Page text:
Hello and welcome to another bookish discussion! Today’s topic is assigning ratings to books: yay or nay?

When I started blogging, I noticed that most book bloggers gave quantitative ratings to books – 3/5 stars, 5/10 coffees, you name it. Even though from the beginning I decided to not rate books (just following my instinct), it is a topic I really thought about. And here I am, sharing my conclusions with you.

rating books review blogging

Let’s start with the yey arguments for rating books:

§ Clear opinion on the book – Attributing a number to a book is the simplest way of communicating your opinion on it. Of course, the rating should be explained with arguments in order to be convincing, but the “conclusion” on the book is the rating itself.

§ Easier to compare books – Starting from the premise that a person rates books in a consistent manner, it might be easier to compare books and choose which one to read. For instance, if a blogger who has similar literary tastes as yours will rate a book with 2 stars and another book with 5 stars, which one would you read?

The nay arguments I thought about:

§ Narrow view on the reading experience – I think the way we experience a book depends a lot on other factors which have nothing to do with the book itself – our prior expectations, events happening in our life, and others. So associating a number with a complex reading experience might offer a way-too-simple view …

§ Differences in how we understand rating scales – When a reviewer rates a book with the lowest (1/5) or highest (5/5) option, things are quite straightforward. But what about the middle rating – a book with 3 out of 5 is ok as in “I liked it” or “it was ok, but nothing impressed me” or maybe something else? Most bloggers explain their rating system, but how many of us do read (and understand) it? When you read a review and see THE number, you might associate it with your own rating scale, and not with the blogger’s rating scale.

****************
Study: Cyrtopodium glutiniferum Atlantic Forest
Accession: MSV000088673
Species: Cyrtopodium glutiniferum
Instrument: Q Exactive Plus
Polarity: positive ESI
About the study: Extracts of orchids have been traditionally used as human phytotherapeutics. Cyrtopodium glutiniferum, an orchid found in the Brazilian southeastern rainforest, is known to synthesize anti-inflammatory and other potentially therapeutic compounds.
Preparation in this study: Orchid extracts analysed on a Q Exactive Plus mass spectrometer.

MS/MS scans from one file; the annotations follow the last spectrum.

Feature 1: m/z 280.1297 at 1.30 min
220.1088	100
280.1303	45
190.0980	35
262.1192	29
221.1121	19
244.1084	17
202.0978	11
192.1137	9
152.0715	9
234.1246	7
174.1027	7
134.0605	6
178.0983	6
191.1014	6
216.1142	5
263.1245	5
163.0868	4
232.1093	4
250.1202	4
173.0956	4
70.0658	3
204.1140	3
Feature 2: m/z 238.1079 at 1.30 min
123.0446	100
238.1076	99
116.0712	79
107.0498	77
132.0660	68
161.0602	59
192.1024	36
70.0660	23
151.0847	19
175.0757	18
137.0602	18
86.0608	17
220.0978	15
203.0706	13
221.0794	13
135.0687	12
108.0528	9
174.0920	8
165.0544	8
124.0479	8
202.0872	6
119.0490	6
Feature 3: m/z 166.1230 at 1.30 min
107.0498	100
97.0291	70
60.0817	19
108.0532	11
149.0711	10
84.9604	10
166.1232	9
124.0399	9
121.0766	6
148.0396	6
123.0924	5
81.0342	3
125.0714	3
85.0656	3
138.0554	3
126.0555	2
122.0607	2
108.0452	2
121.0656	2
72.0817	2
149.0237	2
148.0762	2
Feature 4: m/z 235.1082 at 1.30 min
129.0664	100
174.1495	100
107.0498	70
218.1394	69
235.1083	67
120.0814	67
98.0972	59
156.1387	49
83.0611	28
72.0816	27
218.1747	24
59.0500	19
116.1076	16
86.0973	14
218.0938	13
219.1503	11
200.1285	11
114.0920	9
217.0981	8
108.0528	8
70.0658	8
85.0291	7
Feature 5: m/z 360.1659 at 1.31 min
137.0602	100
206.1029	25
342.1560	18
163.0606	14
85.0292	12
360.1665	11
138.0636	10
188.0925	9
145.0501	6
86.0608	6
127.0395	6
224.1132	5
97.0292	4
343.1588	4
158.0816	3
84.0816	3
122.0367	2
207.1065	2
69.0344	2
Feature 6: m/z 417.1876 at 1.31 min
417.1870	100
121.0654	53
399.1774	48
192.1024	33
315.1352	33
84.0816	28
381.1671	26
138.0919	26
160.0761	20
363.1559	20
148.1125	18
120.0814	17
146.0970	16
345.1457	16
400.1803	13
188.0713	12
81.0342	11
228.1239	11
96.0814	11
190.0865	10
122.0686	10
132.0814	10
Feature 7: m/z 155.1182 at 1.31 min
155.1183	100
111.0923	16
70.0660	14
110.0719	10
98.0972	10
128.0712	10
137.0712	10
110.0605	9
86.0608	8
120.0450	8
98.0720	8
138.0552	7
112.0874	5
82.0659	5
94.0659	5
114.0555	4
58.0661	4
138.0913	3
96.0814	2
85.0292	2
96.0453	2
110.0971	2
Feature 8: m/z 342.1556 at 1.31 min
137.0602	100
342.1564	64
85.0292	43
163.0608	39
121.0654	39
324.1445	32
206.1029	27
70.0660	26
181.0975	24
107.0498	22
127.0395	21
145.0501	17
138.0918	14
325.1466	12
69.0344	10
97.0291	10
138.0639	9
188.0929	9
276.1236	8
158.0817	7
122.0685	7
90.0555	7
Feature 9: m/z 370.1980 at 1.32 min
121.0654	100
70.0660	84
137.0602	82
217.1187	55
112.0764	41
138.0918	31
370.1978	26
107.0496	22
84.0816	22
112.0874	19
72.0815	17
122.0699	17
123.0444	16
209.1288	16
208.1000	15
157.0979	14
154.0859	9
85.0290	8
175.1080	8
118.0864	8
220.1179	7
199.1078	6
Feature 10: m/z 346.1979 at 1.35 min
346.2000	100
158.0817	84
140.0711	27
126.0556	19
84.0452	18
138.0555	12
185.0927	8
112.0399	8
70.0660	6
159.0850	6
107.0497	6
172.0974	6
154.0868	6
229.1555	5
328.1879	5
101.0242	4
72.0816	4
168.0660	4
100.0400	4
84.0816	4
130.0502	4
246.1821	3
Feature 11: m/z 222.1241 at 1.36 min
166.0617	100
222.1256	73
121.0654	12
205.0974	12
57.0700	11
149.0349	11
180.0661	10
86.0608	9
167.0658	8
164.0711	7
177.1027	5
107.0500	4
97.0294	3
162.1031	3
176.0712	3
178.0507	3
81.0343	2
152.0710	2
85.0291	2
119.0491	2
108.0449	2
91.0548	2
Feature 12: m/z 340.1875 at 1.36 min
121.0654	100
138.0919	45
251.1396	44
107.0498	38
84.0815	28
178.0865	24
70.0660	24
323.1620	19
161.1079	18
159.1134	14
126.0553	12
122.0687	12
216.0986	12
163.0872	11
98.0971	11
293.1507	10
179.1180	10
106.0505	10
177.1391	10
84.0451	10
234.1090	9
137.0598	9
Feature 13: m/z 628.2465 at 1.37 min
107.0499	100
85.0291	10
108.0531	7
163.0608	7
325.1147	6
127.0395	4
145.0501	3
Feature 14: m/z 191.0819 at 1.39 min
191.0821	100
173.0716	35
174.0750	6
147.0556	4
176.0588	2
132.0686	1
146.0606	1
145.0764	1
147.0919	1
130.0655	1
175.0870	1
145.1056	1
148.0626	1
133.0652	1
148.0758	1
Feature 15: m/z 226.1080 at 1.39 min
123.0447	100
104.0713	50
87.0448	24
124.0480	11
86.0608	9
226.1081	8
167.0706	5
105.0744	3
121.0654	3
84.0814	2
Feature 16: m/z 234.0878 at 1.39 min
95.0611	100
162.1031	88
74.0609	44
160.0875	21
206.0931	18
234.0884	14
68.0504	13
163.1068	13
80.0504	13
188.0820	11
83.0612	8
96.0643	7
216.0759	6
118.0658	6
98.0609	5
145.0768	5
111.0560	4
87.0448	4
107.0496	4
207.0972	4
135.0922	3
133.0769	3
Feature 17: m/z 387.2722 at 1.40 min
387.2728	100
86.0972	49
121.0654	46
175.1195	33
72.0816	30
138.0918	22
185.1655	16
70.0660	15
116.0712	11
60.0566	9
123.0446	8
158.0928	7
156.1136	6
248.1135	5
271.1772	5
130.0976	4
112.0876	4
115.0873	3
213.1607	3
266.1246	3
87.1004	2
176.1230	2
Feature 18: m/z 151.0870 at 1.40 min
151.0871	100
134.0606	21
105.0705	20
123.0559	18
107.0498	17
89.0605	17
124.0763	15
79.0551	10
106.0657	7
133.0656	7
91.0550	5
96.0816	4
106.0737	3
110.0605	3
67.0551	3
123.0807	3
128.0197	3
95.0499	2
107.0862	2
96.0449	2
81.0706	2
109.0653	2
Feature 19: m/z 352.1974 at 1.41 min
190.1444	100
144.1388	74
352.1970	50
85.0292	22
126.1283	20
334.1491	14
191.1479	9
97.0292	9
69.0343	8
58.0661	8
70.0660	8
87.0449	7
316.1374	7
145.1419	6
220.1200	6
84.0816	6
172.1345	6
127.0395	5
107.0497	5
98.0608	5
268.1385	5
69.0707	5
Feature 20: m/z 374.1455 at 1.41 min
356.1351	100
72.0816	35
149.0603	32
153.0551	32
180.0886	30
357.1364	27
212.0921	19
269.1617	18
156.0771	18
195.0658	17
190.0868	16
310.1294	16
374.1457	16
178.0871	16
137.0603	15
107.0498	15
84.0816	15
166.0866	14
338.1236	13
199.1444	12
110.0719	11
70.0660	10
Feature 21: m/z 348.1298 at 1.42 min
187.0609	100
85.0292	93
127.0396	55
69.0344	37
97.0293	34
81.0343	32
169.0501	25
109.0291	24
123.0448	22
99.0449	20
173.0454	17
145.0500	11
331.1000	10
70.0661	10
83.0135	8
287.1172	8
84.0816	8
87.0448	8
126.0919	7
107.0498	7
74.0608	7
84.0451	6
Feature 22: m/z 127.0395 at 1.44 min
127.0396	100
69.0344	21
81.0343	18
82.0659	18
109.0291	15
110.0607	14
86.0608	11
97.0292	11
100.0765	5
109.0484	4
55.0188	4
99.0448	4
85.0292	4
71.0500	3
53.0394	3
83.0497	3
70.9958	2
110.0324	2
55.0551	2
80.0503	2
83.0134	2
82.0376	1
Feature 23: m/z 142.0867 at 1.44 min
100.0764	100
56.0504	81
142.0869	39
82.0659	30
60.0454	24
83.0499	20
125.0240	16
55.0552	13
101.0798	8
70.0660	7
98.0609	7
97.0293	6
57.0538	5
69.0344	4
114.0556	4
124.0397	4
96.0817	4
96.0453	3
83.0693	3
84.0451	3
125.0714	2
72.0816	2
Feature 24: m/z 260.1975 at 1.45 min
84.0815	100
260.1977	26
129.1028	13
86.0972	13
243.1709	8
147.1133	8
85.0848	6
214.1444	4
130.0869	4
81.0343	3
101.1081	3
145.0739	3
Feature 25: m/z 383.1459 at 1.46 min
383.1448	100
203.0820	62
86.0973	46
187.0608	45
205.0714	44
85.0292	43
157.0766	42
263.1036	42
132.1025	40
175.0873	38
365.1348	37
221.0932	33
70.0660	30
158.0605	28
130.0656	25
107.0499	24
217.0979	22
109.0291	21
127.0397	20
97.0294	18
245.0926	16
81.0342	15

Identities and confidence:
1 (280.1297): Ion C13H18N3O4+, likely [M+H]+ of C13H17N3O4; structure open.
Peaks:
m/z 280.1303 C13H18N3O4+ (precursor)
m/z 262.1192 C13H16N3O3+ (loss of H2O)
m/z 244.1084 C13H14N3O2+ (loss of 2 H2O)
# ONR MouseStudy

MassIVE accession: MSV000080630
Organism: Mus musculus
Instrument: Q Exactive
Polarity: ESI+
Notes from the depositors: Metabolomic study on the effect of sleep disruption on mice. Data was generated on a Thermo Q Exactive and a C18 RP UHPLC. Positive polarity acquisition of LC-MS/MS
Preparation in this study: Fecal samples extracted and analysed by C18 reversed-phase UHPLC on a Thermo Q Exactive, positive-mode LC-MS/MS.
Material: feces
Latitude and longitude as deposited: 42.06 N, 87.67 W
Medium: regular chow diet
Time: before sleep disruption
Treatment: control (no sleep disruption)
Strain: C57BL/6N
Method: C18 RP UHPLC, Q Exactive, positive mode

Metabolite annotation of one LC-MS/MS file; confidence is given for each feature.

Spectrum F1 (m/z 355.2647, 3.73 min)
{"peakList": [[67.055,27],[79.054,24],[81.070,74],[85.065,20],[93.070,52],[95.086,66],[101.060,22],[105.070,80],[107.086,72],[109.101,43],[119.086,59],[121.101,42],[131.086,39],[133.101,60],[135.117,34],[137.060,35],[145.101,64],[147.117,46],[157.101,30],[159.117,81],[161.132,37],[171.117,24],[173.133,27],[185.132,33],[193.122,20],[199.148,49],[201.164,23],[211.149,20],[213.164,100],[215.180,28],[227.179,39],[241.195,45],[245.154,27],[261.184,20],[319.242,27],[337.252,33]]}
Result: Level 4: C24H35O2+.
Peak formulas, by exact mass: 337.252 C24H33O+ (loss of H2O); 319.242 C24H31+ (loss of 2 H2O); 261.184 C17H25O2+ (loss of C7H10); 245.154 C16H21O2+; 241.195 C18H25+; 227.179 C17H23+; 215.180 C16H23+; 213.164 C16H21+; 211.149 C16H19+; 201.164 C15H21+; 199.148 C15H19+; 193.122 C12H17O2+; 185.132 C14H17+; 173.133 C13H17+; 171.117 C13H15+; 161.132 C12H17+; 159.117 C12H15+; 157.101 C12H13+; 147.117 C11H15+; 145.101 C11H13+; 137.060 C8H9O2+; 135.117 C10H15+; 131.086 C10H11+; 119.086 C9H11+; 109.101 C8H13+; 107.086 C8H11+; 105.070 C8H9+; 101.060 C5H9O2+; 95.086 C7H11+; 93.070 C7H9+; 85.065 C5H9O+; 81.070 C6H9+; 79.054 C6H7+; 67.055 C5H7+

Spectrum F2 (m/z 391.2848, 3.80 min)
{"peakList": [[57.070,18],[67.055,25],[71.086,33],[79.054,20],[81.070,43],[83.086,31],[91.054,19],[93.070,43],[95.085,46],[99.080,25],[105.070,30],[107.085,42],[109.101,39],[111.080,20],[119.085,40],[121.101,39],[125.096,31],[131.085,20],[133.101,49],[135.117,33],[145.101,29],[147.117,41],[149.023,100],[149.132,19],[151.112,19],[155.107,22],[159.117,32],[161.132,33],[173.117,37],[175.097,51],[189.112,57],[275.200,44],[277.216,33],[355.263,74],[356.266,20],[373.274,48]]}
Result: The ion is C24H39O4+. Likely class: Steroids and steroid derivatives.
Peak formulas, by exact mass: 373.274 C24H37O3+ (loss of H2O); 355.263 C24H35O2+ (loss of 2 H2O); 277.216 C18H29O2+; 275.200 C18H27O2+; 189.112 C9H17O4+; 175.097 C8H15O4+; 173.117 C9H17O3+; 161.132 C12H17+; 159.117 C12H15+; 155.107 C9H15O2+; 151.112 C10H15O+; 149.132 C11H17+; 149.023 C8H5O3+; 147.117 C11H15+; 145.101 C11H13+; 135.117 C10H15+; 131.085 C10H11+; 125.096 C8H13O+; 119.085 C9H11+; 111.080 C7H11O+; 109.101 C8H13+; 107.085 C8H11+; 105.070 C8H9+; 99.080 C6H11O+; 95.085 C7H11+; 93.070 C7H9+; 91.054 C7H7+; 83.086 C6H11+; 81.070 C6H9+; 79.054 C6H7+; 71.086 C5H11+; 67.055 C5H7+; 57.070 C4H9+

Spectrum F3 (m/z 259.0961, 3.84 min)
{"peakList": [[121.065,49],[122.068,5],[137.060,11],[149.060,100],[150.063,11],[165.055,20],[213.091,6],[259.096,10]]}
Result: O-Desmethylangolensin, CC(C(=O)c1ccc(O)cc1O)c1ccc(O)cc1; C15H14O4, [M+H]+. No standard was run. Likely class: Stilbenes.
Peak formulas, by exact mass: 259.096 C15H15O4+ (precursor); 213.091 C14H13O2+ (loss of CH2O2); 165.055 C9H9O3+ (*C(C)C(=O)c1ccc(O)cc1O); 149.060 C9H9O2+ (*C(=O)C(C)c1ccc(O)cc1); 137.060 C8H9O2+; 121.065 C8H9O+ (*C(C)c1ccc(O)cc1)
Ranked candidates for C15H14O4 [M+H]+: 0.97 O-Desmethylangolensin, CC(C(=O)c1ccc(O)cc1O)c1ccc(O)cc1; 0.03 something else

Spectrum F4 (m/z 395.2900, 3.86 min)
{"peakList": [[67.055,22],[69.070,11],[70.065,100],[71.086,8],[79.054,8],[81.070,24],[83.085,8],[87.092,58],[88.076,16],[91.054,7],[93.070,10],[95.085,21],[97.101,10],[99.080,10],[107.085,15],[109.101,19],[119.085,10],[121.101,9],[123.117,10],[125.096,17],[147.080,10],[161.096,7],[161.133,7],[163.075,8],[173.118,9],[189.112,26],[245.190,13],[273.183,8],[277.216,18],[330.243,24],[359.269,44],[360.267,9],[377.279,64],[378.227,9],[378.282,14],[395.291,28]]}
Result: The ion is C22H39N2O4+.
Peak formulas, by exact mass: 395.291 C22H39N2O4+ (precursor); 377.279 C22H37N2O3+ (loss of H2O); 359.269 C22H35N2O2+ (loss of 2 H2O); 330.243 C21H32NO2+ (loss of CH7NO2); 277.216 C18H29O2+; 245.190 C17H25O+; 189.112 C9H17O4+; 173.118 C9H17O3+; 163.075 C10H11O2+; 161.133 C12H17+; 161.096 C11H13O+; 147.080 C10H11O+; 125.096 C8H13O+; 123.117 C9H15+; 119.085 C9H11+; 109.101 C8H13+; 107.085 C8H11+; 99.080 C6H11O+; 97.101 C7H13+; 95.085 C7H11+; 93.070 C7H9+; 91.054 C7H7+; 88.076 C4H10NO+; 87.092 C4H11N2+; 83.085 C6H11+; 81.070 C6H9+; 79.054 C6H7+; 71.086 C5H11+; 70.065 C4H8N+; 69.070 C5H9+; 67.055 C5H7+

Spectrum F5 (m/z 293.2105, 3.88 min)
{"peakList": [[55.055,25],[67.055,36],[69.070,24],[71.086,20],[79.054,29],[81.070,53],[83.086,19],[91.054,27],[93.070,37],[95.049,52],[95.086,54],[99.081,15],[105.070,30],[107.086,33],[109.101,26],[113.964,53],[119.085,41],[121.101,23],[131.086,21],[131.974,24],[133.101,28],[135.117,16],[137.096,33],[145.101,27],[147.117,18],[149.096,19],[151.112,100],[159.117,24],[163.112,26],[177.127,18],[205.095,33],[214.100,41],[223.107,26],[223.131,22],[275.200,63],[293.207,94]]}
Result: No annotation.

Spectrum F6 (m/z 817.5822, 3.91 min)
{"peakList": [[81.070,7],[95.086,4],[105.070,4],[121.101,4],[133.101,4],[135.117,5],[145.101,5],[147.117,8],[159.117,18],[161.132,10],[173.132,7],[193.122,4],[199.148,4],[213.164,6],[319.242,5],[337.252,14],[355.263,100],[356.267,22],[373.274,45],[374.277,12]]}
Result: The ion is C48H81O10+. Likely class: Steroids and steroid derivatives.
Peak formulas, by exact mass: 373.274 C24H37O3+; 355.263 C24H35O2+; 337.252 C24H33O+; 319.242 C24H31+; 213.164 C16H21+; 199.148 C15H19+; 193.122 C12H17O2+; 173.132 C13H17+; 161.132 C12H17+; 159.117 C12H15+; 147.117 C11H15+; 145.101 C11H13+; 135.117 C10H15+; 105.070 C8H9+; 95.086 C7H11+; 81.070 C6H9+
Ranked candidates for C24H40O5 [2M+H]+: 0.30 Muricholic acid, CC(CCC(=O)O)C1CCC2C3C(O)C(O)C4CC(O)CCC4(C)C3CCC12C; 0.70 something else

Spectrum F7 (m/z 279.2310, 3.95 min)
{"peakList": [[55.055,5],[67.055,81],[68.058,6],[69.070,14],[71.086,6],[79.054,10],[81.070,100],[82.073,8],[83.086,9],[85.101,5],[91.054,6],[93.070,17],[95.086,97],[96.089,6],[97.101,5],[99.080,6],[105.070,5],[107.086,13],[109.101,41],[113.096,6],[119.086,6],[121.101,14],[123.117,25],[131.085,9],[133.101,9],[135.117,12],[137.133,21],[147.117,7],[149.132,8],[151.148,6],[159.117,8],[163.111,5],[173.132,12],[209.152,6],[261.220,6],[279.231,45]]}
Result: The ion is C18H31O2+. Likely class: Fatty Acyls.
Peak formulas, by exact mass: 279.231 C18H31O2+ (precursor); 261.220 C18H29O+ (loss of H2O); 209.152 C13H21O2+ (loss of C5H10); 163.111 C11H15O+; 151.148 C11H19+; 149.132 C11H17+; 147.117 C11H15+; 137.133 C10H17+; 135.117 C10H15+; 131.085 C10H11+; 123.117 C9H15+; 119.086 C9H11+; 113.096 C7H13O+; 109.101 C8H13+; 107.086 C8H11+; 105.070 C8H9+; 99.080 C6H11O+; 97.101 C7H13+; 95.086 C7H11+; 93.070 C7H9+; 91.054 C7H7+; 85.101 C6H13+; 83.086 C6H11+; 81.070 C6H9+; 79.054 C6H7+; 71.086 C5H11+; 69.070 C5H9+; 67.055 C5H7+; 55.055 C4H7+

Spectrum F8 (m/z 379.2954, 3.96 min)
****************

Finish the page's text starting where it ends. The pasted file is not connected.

§ Not all books can be compared to each other – Imagine someone rating 4/5 stars both a classic such as “War and Peace” by Leo Tolstoy and an easier read such as Bloom by Estee Lalonde. While both books might have their own reasons of getting 4/5, they are not comparable at all! In such cases ratings can be misleading, as you’re not really comparing apples to apples.

To conclude, I believe that rating books conveys an opinion in a simple manner. However, it might be misleading as it encompasses many subjectives ideas that are narrowed down to a single number.

My final verdict for rating books is: nay!

What do you think about assigning ratings to books? Why are you doing / not doing it? I am very much looking forward to reading your comments!

‘Till next time … happy reading!

Georgiana


PS: if you want to read other posts about this topic, I recommend this post by LiteraryJo Reviews and this post by Drizzle and Hurricane Books.


Image from Carly Schonberg. Cover photo by Eli Francis on Unsplash

14 thoughts on “Let’s talk about rating books: yay or nay?

  1. Thank you so much for sharing my post! ❤ Rating books is such a hard process. I like rating books and seeing ratings overall, because in a quick glance, you get an idea of what the blogger or person thought of a book. Yet, it's sometimes way too hard to sum up what we felt about a book with a simple rating :/